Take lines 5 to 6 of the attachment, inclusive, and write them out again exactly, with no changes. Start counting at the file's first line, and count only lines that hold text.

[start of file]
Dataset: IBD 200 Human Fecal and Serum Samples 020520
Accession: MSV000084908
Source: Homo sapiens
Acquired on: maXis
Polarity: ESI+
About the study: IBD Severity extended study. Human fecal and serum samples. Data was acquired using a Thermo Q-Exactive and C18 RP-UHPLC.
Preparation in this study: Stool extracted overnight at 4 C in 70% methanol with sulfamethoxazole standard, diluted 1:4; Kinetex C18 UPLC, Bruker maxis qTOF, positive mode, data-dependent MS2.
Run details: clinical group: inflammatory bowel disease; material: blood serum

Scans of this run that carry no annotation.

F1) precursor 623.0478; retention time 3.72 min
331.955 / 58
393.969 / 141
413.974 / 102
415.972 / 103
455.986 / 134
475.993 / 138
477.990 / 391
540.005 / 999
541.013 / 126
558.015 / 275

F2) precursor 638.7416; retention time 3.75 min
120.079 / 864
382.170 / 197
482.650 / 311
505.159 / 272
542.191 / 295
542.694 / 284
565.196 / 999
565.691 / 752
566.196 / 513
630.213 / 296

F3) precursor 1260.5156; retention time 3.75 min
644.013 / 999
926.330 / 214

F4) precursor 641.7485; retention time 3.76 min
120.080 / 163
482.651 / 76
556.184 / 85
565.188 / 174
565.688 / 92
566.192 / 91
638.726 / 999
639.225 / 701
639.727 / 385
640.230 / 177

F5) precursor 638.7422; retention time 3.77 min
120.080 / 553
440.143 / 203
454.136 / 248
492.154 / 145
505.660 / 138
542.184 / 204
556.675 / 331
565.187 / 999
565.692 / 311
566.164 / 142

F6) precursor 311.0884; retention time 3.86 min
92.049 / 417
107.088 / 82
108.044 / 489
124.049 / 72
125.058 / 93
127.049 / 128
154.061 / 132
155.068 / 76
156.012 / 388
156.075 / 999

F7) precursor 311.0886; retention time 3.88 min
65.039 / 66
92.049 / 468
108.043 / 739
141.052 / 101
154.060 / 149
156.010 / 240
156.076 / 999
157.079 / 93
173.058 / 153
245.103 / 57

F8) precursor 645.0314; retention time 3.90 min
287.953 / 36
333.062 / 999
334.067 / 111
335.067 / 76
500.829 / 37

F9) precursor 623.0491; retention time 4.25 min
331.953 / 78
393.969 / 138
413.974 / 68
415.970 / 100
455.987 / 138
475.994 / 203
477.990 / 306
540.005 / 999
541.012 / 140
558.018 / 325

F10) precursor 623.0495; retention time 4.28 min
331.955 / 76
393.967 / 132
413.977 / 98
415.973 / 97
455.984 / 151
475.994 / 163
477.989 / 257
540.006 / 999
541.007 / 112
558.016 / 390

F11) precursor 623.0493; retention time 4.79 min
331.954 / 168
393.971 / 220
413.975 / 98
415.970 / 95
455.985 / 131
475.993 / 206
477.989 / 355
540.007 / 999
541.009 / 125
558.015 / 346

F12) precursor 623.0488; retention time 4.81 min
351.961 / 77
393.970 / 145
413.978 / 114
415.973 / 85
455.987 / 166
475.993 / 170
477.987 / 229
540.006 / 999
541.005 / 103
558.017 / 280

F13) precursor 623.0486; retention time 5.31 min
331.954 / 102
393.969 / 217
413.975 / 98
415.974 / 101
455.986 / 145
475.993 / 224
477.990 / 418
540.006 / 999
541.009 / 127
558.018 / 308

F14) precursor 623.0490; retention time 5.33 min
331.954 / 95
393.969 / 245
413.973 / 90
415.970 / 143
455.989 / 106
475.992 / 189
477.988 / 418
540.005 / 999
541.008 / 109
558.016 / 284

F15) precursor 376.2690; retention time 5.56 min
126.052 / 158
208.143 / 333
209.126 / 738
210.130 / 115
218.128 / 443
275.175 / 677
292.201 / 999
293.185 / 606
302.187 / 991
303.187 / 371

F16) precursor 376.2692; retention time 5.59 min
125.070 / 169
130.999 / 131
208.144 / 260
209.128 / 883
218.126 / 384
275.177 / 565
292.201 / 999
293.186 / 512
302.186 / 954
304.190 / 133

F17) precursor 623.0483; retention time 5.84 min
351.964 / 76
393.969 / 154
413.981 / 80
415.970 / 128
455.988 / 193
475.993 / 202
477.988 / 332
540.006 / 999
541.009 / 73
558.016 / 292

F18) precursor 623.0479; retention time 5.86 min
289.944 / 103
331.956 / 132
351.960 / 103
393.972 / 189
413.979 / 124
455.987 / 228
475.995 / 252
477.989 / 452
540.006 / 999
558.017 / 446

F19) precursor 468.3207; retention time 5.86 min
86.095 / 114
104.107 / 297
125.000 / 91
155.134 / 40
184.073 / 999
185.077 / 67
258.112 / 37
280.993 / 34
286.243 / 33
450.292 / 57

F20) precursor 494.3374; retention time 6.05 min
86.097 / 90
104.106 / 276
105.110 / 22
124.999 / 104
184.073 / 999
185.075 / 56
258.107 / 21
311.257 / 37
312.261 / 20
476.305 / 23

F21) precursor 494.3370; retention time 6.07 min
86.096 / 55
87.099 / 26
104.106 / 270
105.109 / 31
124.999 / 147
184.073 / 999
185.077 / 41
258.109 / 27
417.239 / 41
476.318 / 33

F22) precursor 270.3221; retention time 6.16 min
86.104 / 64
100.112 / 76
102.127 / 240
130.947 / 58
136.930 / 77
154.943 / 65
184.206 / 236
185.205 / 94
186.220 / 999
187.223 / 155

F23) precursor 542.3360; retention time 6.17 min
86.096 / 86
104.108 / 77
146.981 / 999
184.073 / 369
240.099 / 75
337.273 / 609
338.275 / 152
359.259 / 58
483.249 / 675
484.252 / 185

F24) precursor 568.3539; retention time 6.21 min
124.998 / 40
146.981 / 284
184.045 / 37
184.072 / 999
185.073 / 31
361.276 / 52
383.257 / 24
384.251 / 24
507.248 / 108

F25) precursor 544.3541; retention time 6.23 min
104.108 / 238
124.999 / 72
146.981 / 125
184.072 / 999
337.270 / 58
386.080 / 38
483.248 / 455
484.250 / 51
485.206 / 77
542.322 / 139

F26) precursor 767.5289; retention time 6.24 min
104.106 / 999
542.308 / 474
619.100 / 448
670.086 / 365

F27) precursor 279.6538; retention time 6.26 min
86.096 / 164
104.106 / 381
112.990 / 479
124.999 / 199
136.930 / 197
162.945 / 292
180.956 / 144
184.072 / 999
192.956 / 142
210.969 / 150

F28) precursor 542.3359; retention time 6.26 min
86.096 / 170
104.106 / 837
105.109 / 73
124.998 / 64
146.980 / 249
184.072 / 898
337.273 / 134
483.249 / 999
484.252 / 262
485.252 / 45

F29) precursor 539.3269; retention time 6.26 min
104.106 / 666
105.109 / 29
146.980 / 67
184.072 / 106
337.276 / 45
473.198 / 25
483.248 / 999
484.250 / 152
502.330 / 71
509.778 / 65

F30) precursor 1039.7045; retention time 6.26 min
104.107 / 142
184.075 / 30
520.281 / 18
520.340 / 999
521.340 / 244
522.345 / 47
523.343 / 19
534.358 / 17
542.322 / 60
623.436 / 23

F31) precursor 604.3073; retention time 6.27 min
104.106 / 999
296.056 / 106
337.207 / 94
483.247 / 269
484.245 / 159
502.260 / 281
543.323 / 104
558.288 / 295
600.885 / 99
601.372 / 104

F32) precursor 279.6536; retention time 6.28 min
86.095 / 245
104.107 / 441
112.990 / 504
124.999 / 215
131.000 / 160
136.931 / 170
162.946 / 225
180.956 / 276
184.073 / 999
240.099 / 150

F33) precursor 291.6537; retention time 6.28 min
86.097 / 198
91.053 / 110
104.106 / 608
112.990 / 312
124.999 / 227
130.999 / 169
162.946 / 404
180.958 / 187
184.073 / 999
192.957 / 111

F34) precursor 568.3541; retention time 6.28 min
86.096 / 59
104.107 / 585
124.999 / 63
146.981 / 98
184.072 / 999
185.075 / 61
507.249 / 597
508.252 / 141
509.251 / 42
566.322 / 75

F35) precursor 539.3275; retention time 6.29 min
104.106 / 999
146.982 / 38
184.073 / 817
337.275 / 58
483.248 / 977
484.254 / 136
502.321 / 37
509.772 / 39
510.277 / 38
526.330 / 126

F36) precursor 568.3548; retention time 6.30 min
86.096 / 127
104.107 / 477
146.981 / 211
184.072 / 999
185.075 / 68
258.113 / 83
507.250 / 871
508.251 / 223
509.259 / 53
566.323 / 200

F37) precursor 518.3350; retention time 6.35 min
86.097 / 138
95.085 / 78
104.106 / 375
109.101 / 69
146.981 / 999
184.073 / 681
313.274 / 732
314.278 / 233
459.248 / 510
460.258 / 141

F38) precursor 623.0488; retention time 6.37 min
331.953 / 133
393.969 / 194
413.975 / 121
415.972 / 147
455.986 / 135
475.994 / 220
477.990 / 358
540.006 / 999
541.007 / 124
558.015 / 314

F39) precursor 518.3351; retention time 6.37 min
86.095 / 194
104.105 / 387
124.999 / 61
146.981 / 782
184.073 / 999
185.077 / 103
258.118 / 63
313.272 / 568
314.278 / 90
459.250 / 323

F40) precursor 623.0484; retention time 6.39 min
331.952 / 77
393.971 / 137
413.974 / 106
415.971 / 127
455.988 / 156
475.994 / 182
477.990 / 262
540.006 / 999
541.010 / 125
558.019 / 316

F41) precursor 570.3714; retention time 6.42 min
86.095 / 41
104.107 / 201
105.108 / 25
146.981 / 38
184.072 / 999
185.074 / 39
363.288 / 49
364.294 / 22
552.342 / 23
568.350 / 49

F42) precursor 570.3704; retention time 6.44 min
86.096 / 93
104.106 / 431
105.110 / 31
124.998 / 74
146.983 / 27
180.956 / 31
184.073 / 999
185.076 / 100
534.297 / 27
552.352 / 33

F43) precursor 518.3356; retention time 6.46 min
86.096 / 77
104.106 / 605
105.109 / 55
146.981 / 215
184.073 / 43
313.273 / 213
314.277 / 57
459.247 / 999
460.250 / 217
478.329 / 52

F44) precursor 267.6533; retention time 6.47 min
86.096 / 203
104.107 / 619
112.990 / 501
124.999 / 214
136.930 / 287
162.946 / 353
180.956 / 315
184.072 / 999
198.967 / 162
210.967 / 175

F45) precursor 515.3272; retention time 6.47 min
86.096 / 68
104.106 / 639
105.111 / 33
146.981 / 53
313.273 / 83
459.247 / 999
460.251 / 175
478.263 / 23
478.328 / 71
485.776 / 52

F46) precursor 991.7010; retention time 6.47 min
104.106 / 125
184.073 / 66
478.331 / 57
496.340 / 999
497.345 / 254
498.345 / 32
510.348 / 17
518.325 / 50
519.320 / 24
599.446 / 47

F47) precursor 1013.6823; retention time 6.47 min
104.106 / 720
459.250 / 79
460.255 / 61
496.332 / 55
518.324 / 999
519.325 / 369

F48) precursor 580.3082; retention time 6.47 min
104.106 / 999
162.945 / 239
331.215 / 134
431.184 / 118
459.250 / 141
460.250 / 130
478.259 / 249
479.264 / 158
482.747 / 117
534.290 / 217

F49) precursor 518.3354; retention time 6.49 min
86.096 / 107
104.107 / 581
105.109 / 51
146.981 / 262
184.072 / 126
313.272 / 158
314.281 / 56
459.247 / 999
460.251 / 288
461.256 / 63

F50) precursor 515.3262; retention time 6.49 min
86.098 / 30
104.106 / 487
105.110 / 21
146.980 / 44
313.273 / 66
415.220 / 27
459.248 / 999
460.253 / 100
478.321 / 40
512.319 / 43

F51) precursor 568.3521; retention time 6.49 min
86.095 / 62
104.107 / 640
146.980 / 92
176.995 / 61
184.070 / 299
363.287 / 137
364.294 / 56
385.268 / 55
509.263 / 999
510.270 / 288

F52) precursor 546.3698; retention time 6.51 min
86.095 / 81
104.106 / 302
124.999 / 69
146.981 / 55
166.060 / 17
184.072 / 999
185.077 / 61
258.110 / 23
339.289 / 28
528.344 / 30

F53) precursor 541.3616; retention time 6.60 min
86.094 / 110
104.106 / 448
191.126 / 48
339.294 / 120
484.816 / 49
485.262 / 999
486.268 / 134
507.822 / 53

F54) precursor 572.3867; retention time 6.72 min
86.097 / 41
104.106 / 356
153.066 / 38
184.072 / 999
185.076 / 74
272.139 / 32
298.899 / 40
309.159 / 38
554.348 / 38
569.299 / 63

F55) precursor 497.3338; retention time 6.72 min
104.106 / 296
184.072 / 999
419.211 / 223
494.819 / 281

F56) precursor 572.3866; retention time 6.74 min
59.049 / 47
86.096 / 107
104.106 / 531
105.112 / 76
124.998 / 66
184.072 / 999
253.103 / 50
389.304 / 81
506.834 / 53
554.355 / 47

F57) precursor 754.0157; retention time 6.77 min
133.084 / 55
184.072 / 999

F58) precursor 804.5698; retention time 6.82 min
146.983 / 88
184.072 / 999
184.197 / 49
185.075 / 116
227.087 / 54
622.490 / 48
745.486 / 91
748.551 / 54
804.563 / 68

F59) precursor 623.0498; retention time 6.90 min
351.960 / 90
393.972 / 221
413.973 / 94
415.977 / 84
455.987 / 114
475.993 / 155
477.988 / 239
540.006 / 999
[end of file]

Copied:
Polarity: ESI+
About the study: IBD Severity extended study. Human fecal and serum samples. Data was acquired using a Thermo Q-Exactive and C18 RP-UHPLC.